- Distinguishing Medical Device Recalls from Product Enhancements
- March 11, 2013
- Law Firm: Alston Bird LLP - Atlanta Office
On February 22, 2013, FDA issued a Draft Guidance, “Distinguishing Medical Device Recalls from Product Enhancements and Associated Reporting Requirements,” in order to clarify when a potential change to a device constitutes a medical device recall and to distinguish these from instances that constitute mere “product enhancements.” The Draft Guidance explains how to differentiate between a device recall and a product enhancement and describes the respective reporting requirements for each.
Recall regulations require removal or correction of a marketed product by the manufacturer to correct a product defect or performance failure that renders the product violative and poses a public health risk. In these instances, manufacturers are required to comply with the recall reporting requirements under 21 C.F.R. Part 806, including a correction and removal report (“806 report”). “Recalls” do not include “market withdrawals” or “stock recoveries” (those terms are defined in 21 C.F.R. Parts 7 and 806). The purpose of this Draft Guidance is to clarify that recalls also do not include “product enhancements.”
Although FDA regulations do not define “product enhancement,” for the purposes of the Draft Guidance, FDA defines a product enhancement as a change or improvement to a non-violative device as part of continuous device improvement activities. This includes changes designed to better meet the needs of the user, changes that make the product easier to manufacture and aesthetic changes that do not affect its use. The key distinguishing factor between a product enhancement and a recall is that a product enhancement is not a change to remedy a violation of the Federal Food, Drug and Cosmetic Act (FCDA).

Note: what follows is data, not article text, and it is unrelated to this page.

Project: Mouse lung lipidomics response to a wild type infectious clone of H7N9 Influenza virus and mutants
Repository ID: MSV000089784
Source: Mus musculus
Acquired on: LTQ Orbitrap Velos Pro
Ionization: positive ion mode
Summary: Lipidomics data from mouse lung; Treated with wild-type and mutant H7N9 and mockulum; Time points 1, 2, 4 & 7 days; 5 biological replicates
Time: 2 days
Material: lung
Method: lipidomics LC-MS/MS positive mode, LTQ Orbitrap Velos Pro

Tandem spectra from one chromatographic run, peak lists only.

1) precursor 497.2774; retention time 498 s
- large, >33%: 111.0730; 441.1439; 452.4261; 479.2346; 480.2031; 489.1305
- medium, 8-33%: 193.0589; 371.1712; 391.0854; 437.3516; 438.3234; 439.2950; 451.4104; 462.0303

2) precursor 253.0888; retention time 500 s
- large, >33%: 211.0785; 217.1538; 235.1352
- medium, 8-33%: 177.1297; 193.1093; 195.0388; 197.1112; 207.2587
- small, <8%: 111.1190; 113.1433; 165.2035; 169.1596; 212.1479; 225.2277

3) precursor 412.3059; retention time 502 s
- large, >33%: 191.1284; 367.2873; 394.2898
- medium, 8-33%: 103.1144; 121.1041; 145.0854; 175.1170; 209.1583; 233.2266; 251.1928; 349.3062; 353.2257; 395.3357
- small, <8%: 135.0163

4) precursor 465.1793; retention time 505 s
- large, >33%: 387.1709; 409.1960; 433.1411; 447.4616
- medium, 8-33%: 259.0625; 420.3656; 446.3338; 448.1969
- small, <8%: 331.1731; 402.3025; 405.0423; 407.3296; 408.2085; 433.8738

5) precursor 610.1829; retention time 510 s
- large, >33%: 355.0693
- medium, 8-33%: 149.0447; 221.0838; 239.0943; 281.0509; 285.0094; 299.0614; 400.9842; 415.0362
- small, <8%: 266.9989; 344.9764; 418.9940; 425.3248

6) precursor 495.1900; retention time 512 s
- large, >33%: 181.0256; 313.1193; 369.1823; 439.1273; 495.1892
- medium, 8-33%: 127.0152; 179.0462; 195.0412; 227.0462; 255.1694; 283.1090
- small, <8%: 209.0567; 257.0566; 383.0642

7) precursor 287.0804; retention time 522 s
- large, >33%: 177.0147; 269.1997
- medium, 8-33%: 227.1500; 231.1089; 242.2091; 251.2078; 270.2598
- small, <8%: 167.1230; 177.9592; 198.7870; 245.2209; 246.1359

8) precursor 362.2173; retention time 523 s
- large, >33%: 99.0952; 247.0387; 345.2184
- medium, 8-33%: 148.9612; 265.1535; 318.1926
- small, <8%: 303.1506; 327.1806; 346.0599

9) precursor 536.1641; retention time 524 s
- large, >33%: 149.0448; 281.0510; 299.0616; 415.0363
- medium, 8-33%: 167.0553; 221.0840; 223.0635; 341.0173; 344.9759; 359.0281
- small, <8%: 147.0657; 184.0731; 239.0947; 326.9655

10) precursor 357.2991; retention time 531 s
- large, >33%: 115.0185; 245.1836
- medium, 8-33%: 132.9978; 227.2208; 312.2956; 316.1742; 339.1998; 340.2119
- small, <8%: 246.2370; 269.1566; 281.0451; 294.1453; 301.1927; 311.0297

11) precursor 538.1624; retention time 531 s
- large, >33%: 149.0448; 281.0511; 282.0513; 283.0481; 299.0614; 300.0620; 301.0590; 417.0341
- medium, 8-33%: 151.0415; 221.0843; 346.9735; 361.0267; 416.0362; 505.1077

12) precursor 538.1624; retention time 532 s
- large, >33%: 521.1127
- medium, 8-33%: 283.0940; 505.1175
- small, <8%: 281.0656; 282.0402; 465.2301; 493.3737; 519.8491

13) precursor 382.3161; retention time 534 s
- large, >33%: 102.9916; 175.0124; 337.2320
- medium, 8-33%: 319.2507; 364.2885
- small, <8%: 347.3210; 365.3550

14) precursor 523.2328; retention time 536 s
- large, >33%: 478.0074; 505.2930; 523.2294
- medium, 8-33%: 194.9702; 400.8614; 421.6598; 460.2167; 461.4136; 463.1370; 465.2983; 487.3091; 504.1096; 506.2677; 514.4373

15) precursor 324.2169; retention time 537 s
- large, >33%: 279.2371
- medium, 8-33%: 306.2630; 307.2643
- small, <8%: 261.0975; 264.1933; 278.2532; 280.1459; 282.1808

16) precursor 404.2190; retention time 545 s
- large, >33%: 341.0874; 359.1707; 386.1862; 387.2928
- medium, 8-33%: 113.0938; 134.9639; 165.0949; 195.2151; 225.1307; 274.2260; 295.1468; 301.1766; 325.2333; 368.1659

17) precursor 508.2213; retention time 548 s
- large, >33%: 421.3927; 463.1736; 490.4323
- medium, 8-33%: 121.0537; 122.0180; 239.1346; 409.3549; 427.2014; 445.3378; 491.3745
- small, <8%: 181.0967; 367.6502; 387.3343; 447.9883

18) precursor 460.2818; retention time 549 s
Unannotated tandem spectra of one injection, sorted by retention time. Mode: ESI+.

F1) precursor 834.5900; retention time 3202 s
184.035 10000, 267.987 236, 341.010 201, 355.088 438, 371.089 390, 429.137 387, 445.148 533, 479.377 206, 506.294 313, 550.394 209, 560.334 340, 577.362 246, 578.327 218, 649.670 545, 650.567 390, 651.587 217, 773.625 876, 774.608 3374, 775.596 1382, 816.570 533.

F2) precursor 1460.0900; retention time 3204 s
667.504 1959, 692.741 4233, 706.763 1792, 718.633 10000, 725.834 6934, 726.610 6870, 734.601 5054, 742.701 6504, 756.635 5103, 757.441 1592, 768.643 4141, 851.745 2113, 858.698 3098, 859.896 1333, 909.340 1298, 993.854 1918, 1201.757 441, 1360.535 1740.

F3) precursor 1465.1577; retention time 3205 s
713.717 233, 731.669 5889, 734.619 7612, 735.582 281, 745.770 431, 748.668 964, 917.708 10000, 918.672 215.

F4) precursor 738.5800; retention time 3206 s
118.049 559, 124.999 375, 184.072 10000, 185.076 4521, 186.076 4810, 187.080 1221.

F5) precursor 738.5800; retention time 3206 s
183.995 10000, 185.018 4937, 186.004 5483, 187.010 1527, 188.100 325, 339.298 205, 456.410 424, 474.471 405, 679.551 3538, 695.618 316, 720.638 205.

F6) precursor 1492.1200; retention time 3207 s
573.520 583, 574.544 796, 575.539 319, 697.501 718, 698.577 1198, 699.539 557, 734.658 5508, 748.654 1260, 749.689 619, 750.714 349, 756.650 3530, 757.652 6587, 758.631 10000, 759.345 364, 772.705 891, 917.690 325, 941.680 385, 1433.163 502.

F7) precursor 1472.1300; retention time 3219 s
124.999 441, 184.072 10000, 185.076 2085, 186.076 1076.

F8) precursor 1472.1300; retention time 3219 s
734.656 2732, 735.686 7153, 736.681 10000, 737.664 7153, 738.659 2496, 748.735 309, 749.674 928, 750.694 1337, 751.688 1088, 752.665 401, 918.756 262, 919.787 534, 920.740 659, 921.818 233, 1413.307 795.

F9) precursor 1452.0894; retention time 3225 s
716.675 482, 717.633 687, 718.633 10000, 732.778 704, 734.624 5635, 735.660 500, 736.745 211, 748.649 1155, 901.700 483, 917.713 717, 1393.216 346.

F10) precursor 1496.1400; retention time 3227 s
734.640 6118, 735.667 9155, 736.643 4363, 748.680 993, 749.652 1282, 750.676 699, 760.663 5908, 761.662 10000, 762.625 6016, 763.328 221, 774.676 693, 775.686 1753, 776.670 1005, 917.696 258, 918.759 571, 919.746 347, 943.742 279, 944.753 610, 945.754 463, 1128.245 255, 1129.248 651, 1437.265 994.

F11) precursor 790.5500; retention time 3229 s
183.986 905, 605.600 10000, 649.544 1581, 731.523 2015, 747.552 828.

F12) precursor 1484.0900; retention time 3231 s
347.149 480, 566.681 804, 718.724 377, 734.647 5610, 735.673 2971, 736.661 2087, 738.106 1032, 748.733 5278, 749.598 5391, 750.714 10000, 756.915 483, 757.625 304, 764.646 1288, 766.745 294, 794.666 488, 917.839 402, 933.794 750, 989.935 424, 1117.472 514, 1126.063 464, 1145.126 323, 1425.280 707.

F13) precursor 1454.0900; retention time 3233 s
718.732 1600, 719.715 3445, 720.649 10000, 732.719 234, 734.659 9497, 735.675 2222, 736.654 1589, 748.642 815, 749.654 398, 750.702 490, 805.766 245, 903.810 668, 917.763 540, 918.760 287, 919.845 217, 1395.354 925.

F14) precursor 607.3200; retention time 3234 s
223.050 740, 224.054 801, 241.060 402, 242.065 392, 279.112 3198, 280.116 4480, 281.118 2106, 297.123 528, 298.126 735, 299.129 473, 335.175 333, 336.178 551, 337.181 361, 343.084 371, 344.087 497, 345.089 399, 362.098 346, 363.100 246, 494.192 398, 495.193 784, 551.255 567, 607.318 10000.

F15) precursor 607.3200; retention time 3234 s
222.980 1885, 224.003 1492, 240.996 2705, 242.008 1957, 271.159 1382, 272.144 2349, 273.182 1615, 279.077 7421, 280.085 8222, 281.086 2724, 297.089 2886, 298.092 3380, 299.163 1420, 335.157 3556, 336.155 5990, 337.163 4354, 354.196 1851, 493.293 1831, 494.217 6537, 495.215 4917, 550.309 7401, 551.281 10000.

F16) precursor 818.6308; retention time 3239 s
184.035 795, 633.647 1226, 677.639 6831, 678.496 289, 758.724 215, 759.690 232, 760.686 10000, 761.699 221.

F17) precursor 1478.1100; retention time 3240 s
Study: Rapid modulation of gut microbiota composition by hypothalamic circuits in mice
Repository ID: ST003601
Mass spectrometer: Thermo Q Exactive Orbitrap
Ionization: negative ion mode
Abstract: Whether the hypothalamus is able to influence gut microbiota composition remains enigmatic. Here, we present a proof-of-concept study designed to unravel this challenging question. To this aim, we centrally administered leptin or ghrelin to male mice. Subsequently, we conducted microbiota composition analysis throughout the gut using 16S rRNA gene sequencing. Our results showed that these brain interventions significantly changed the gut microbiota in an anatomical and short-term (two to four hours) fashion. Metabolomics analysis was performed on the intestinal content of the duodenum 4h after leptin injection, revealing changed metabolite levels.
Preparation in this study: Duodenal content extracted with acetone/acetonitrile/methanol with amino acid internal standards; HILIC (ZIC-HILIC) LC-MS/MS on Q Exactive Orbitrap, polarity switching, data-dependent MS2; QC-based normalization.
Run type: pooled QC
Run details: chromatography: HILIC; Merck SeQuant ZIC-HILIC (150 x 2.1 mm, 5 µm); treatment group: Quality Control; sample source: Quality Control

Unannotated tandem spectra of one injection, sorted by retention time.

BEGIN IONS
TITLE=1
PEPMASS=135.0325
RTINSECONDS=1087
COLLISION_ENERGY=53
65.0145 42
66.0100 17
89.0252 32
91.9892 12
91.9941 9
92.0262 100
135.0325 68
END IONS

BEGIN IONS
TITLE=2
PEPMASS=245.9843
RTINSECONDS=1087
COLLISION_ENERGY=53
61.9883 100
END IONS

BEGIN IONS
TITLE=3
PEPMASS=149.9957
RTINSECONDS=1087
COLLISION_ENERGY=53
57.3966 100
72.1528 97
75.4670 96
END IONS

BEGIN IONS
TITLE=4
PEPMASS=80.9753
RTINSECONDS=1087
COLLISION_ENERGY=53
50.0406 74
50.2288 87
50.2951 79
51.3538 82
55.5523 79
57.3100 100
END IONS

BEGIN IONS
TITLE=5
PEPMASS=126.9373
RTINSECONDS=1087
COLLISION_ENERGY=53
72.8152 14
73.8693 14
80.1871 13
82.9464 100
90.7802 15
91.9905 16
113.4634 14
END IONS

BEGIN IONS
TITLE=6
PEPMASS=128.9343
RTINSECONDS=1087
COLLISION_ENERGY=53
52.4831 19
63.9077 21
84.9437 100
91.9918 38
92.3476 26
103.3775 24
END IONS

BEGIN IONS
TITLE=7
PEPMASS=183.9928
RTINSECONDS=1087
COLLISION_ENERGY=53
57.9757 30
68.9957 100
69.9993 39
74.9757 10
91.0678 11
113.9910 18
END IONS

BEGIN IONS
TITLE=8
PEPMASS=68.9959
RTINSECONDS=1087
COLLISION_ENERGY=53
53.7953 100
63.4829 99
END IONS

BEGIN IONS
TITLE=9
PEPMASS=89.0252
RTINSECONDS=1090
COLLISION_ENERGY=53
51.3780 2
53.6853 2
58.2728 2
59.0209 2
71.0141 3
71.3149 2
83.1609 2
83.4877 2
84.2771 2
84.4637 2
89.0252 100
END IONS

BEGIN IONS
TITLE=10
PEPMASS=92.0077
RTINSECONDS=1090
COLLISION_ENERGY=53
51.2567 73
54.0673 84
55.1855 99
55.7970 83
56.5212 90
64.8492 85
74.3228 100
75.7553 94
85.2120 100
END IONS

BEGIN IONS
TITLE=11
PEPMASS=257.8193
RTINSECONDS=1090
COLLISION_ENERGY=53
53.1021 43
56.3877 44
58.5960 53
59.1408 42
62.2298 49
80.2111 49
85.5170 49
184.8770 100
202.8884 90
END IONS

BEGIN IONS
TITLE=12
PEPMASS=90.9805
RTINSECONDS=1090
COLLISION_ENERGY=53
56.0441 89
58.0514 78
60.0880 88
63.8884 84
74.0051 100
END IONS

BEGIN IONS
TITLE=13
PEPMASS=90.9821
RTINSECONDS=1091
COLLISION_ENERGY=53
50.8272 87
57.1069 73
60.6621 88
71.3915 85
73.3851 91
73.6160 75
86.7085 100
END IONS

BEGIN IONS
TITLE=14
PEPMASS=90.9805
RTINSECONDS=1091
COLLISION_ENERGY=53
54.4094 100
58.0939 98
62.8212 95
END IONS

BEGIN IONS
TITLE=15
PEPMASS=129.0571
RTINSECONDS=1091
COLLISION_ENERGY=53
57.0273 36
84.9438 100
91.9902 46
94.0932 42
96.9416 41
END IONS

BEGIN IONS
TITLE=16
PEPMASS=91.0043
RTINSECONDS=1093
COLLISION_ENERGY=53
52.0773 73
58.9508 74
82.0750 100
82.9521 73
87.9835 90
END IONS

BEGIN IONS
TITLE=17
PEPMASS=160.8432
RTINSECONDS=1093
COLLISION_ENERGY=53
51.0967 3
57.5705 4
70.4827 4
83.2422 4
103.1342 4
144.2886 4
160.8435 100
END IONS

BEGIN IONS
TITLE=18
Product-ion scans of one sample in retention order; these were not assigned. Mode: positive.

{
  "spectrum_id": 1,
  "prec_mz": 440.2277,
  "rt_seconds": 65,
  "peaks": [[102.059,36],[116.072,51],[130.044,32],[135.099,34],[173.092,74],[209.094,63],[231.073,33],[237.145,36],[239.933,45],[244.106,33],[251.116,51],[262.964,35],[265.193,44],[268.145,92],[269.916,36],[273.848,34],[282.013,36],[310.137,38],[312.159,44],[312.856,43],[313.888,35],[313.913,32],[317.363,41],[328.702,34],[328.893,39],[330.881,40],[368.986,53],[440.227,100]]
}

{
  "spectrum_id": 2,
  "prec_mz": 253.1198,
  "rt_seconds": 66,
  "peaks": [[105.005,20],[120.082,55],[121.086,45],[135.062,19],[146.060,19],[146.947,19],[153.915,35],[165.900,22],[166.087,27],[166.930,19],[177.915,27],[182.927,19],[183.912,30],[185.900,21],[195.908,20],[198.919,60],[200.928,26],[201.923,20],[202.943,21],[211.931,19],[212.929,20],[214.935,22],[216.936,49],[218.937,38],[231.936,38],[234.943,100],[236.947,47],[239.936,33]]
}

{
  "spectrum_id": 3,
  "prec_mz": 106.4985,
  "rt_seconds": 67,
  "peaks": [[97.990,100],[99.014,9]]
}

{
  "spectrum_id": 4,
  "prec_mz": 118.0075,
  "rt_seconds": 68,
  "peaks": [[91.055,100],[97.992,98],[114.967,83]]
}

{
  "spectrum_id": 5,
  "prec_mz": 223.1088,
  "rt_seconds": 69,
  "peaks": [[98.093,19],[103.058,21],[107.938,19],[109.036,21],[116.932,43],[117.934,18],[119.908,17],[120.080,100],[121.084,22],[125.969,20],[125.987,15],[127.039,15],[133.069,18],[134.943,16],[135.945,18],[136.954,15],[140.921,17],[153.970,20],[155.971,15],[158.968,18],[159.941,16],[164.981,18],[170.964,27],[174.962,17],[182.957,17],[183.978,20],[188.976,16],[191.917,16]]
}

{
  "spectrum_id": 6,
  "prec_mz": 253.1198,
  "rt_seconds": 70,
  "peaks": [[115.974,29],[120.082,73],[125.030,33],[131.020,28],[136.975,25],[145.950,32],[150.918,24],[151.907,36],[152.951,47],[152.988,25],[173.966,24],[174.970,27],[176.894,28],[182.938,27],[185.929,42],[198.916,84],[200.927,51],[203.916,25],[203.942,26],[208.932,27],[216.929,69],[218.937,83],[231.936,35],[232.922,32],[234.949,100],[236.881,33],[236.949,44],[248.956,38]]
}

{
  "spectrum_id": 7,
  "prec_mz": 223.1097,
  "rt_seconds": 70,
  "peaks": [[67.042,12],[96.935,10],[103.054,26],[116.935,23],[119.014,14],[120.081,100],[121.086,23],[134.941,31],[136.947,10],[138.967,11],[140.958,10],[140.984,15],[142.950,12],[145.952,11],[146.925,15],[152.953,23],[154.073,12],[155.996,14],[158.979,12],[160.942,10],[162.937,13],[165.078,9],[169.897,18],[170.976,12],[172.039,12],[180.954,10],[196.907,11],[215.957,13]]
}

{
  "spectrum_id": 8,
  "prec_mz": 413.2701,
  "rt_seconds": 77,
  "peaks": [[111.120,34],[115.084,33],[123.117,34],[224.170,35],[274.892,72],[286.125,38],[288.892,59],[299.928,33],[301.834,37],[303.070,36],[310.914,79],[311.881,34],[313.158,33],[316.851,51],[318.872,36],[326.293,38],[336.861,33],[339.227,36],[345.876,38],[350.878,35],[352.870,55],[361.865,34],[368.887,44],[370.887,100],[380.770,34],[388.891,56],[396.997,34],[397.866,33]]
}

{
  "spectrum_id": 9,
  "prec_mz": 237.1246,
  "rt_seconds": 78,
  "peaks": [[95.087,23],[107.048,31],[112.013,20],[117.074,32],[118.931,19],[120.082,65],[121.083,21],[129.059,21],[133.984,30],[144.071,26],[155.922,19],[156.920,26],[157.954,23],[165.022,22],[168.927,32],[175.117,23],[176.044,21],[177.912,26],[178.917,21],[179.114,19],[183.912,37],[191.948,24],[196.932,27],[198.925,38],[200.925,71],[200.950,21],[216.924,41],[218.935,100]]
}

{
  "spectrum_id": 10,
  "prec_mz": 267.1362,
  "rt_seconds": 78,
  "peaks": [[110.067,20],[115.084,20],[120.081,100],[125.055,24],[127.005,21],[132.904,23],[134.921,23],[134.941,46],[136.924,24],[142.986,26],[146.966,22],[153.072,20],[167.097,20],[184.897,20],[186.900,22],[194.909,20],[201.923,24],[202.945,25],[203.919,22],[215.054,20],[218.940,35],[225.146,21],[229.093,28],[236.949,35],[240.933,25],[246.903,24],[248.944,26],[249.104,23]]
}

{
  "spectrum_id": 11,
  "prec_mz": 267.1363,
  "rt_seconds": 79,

In order to determine whether the change to the device does not reach the higher threshold of a product recall, the manufacturer must determine whether the device can be marketed without change and still be in compliance with FDA regulations. A “Recall Decision Making Flow Chart” is provided (Draft Guidance at 8). Manufacturers should ask themselves the following three questions (before making a change):
Is the device failing to perform as intended or failing to meet any specification?
Is the device labeling false, misleading or otherwise inaccurate?
Is the device otherwise out of compliance with FDA regulations?
If the answer is affirmative for any of these questions, the change would constitute a product recall; however, if the answer is negative for all three questions, the change constitutes a mere product enhancement. Once a manufacturer has determined that the change is a product enhancement, the Draft Guidance explains that the 806 report is still required if the correction or removal is initiated “to reduce a risk to health posed by the device” (e.g., a design change to improve a product’s safety profile) unless all the information has previously been provided under FDA’s medical device reporting requirements.
The Federal Register notice states that comments should be submitted by May 23, 2013.